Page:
Only 5% of Alexa Skills Have More Than 8 Reviews and 65% of Skills with 5-Stars Have Only One Review
- Dashbot found that 62% of Alexa skills had zero ratings
- 65% of skills with 5-star ratings and 78% of 1-star ratings were the result of a single review
- When you remove skills with eight or fewer ratings, the spread is more evening distributed with peaks at 2.8, 3.0, 3.5, 4.5, 4.9 and 5.0-star review averages.
- The Games, Trivia & Accessories category claimed both the highest number of rated and zero-rated Alexa skills
- The Music & Audio and Business & Finance categories were the only categories with average ratings over 4.0
Voicebot recently updated our annual analysis of Alexa skills reviews at the end of September and pointed out that 61% have zero user ratings and only 1% had more than 100. Dashbot has added further analysis of more than 40,000 Alexa skills in the U.S. and found that 62% now have zero ratings and 65% of 5-star rated skills have only a single user review. In addition, 78% of the 1-star rates skills had only a single review. These single rated skills cause a skew in analyzing rating clusters because of the bias toward 1-star and 5-star reviews.
Alexa Skill Reviews Cluster in the Middle and Between 4.5-5.0
The earlier Voicebot analysis found that 22% of Alexa skills have more than one rating. Dashbot takes this group of over 8,000 Alexa skills and then compares that with the 5% of skills with more than eight reviews. This produces two interesting charts.
Focusing the analysis on skills with more ratings introduces more variety of user experience and a higher likelihood that some raters don’t personally know the skill developer. This creates a more evenly distributed ratings set and lessens the pull of 5-star reviews. It still shows that very few Alexa skills receive poor ratings with averages less than two. And, it illustrates that most skills are viewed as average or very good producing and inverted bell curve between 2.8 and 5.0 average rating levels.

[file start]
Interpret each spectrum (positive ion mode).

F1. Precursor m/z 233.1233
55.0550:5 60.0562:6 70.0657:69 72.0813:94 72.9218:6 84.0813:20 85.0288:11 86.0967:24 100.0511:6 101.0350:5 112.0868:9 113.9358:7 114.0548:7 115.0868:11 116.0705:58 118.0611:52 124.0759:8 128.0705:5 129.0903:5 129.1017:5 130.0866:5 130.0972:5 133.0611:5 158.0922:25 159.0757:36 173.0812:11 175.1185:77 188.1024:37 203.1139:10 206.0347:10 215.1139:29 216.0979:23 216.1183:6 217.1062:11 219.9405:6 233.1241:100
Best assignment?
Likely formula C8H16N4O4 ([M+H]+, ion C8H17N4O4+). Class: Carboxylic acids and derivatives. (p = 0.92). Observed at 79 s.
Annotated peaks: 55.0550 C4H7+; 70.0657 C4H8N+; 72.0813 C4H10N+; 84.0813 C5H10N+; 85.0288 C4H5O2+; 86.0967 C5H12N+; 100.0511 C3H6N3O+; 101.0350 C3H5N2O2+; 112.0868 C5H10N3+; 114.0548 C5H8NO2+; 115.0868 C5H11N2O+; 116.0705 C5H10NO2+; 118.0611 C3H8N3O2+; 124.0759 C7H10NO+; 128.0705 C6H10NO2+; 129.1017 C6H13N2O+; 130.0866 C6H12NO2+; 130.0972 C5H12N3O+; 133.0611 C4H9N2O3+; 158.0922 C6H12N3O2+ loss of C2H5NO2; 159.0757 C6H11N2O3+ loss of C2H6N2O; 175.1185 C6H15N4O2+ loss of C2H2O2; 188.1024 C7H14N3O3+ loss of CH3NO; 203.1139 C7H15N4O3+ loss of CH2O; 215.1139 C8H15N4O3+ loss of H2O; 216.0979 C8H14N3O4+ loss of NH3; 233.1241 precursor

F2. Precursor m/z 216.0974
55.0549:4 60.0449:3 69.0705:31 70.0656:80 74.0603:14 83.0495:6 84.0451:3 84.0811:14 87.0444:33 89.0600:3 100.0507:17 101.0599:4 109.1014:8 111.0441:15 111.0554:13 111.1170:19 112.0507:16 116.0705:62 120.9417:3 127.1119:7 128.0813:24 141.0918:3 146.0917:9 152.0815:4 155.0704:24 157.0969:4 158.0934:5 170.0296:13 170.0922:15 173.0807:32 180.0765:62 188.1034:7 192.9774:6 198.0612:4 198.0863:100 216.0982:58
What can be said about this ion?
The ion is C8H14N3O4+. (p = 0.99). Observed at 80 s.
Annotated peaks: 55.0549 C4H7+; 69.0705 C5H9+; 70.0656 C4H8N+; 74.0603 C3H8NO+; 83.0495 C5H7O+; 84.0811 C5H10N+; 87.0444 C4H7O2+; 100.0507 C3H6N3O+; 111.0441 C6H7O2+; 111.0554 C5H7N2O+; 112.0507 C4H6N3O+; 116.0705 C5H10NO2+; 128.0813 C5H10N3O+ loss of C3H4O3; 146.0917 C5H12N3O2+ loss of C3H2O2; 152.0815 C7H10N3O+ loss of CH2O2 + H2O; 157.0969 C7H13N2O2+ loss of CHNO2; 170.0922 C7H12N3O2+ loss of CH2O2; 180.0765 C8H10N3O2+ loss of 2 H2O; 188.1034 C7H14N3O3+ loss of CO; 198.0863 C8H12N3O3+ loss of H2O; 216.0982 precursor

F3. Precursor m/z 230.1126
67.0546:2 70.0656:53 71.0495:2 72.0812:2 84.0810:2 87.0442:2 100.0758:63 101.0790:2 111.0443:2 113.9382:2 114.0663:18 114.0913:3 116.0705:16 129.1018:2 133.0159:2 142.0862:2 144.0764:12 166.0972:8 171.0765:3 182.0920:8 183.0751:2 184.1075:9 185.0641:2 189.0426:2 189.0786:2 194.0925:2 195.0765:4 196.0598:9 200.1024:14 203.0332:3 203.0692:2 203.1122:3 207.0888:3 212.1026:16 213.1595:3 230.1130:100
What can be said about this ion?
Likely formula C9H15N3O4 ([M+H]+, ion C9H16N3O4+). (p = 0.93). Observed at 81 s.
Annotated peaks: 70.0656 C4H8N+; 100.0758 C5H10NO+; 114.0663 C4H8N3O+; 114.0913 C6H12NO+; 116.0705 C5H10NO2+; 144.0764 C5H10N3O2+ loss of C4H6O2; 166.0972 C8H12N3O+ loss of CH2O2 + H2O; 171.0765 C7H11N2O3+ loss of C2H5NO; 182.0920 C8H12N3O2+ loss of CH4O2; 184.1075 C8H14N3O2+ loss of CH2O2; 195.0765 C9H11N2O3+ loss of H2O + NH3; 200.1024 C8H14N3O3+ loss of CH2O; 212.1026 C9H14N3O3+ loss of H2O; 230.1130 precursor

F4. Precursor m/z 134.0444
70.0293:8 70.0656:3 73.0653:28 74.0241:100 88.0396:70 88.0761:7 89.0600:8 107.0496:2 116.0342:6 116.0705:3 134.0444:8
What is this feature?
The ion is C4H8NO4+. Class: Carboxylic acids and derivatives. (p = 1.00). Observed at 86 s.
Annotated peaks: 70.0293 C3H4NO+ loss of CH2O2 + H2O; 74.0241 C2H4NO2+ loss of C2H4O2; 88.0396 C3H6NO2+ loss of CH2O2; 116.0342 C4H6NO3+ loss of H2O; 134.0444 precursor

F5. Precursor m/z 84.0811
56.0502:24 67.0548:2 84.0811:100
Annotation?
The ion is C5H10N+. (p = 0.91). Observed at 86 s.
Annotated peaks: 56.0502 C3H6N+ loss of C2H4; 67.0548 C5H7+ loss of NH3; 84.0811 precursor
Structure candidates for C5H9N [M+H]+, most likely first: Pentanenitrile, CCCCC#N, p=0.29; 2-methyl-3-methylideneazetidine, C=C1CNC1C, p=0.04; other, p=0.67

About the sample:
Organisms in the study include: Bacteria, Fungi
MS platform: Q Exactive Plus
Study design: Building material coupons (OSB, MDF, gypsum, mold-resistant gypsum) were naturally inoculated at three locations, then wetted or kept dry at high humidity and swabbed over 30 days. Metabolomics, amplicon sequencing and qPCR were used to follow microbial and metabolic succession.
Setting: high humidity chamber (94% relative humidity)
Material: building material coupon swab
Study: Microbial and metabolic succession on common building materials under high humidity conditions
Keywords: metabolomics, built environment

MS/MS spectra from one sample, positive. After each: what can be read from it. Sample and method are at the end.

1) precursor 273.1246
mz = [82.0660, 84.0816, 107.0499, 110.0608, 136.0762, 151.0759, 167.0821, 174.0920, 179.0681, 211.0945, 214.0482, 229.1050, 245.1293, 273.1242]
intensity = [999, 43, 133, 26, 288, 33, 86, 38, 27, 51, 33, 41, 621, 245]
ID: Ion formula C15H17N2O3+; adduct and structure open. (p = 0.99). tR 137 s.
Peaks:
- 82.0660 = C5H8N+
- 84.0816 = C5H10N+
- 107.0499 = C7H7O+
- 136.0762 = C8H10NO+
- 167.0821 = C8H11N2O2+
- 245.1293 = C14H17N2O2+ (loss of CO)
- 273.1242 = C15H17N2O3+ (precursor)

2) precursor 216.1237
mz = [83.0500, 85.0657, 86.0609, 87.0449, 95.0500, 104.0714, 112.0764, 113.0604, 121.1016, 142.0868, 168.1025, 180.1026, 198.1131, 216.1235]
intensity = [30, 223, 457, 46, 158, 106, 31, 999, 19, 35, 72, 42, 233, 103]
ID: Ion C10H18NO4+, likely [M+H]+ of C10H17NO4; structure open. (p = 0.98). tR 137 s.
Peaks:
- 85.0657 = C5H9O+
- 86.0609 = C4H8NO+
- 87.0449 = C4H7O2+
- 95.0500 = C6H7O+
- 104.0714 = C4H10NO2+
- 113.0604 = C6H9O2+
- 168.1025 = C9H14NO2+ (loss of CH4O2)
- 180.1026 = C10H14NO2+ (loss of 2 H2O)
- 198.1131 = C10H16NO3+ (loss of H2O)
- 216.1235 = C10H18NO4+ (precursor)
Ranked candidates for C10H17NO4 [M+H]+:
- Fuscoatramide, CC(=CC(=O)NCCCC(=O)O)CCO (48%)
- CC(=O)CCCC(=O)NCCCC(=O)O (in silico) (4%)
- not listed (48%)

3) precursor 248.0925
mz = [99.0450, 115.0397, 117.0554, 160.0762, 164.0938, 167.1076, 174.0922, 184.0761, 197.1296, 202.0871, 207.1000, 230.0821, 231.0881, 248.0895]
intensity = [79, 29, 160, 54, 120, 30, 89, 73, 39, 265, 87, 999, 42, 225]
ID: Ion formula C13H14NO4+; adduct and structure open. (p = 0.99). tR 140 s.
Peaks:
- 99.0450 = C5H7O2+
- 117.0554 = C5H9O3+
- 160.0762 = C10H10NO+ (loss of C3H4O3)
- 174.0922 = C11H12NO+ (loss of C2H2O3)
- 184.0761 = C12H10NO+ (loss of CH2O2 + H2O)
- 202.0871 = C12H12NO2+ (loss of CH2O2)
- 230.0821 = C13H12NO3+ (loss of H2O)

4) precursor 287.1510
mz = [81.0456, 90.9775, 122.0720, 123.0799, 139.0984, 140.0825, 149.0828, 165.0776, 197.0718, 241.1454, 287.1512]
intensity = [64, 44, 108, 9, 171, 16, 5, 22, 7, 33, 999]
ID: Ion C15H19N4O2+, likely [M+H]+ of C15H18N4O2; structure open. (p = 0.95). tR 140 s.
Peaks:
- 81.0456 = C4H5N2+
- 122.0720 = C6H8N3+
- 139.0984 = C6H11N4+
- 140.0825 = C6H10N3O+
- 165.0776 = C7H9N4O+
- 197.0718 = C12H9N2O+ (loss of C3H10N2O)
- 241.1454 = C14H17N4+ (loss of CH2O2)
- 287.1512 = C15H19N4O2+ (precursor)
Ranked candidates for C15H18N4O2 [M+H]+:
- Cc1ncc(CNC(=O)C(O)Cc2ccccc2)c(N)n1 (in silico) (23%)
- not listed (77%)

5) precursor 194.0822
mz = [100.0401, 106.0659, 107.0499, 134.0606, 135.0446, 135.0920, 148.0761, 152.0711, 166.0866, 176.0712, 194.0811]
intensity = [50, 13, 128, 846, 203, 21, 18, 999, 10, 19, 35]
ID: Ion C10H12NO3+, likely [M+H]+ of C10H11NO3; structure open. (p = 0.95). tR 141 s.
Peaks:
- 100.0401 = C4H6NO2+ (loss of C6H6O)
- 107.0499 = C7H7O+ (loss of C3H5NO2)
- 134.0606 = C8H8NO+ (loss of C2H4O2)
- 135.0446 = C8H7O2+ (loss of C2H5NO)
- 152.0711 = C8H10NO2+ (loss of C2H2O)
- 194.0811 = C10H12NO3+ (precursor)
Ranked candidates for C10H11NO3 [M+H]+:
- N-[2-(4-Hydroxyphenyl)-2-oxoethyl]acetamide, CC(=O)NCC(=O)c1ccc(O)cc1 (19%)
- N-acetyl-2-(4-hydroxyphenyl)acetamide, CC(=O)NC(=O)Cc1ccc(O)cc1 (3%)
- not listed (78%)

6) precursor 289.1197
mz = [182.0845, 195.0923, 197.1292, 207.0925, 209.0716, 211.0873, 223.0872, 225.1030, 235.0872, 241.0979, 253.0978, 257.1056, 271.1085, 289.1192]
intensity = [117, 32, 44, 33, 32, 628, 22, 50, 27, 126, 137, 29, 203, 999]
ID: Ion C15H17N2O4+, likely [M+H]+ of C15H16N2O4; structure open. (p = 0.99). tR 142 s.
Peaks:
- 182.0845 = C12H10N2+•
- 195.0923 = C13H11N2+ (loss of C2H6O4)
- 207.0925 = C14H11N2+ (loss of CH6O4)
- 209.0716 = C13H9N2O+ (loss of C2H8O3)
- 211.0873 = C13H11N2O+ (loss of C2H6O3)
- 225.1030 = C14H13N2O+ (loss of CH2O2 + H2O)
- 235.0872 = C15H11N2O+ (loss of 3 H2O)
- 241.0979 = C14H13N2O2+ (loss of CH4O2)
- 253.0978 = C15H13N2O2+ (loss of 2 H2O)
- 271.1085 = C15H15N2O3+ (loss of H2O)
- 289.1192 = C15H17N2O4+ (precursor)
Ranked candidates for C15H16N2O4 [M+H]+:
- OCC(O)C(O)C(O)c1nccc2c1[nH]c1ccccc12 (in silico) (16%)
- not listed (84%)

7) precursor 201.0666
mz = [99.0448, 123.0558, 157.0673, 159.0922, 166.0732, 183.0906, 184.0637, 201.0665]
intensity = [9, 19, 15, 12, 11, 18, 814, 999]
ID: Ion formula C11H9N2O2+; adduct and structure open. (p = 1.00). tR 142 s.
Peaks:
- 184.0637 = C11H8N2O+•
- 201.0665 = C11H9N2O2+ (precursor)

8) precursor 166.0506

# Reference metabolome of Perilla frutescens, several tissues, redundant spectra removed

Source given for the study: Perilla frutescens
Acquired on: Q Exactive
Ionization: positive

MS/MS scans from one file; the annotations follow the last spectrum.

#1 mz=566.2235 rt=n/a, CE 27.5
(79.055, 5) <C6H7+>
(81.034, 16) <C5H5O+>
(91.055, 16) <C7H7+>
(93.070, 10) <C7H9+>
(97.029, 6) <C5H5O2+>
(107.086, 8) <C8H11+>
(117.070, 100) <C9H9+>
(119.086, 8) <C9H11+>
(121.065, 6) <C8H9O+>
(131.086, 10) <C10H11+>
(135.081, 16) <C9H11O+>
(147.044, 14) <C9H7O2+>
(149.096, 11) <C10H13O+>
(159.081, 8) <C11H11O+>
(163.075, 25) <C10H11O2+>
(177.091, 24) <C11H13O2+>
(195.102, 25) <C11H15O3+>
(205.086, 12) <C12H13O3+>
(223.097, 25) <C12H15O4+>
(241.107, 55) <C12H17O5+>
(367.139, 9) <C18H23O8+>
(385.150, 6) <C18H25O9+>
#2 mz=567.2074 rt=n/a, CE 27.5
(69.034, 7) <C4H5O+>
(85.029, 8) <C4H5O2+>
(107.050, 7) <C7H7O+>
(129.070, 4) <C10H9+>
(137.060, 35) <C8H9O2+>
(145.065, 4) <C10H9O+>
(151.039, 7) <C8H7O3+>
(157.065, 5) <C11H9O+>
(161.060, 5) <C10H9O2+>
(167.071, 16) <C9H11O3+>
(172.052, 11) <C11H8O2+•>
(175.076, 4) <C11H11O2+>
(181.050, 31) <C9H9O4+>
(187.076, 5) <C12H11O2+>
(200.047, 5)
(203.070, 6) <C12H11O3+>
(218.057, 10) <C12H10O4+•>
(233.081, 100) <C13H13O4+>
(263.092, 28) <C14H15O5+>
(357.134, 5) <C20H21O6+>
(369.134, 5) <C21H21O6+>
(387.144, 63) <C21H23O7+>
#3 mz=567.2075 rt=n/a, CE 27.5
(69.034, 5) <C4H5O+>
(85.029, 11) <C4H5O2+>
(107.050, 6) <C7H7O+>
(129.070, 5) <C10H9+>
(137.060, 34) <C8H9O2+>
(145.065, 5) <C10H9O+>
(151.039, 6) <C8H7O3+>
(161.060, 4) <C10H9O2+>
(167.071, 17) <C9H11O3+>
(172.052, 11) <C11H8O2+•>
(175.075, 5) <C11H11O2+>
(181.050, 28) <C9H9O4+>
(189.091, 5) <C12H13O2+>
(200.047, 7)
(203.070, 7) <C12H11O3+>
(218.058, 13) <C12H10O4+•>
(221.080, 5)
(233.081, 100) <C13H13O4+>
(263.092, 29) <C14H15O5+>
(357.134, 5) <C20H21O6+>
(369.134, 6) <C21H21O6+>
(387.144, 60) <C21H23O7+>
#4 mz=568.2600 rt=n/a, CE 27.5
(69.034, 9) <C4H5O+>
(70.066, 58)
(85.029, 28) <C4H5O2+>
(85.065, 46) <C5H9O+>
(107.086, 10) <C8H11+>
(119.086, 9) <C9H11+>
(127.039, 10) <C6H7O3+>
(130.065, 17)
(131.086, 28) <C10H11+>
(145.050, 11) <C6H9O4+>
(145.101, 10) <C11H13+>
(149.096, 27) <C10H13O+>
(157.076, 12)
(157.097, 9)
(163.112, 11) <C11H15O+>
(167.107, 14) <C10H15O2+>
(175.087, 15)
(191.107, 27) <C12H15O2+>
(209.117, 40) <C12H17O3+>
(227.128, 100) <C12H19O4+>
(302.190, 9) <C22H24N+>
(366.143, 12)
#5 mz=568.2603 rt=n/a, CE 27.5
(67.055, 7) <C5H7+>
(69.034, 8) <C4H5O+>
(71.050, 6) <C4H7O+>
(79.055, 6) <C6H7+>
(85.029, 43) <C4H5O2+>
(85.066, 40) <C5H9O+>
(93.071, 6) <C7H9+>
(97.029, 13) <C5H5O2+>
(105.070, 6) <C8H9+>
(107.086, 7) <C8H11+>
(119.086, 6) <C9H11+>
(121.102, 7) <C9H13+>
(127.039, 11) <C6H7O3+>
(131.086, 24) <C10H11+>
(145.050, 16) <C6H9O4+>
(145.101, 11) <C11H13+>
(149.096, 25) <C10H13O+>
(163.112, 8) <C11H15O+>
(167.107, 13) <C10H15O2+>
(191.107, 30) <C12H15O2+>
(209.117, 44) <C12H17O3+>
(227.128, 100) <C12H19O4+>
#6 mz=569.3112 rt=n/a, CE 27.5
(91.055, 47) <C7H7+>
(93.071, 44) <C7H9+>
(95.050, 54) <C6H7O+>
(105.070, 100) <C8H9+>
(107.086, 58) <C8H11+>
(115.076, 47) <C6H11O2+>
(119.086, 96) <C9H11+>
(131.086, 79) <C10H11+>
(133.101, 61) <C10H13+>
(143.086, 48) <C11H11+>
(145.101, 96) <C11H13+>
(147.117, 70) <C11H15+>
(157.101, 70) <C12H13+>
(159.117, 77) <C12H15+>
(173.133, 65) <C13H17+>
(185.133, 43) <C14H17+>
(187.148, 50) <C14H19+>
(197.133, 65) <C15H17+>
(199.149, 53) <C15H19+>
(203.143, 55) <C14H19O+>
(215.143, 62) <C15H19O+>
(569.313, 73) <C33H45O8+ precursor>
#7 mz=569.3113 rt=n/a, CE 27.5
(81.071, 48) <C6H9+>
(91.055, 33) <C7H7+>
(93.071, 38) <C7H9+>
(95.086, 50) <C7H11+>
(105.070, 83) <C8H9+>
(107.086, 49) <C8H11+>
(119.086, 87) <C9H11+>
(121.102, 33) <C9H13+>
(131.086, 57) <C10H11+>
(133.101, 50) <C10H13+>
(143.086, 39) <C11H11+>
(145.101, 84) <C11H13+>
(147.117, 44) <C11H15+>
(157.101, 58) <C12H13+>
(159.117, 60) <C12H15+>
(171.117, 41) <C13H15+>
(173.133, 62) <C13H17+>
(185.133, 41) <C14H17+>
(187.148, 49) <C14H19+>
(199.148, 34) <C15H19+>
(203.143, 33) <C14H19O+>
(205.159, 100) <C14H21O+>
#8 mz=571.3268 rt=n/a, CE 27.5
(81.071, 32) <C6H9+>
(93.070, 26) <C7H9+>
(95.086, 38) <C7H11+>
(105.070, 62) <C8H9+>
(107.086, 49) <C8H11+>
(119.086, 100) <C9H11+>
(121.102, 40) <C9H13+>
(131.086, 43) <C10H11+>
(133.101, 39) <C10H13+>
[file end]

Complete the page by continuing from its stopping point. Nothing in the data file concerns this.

This is a useful finding for Alexa skill users. If you see that a skill has a rating of less than 2.8, it is in a small cohort that has failed to meet user expectations. Between 2.8 and 5.0 you know that skill falls into the range of most skills. Again, higher is probably better, but unless a skill has more than eight reviews, you should take the star rating as likely skewed.
Games, Trivia and Accessories Dominate the List
Another interesting finding is that the Games, Trivia and Accessories category dominates both in terms of the largest number of unrated skills and total skills. About half of the skill categories appear to have about half of their skills with zero ratings. In this regard, the games category is among the best with about 60% having some ratings. The categories with the highest average ratings were Music & Audio and Business & Finance. Both had average skill ratings over 4-stars.
The only category with an average skill rating below 3.0 was Utilities. These are skills such as calculators, stop watches and phone finders. However, despite the overall low rating, several skills in this category do manage to stand out including the to-do list skill, Any.do and Retirement Countdown.
There is additional data and analysis in the Dashbot blog post which summarizes the analysis. It’s worth a quick read. Let us know what you think about Alexa skill ratings, or lack thereof, on Twitter.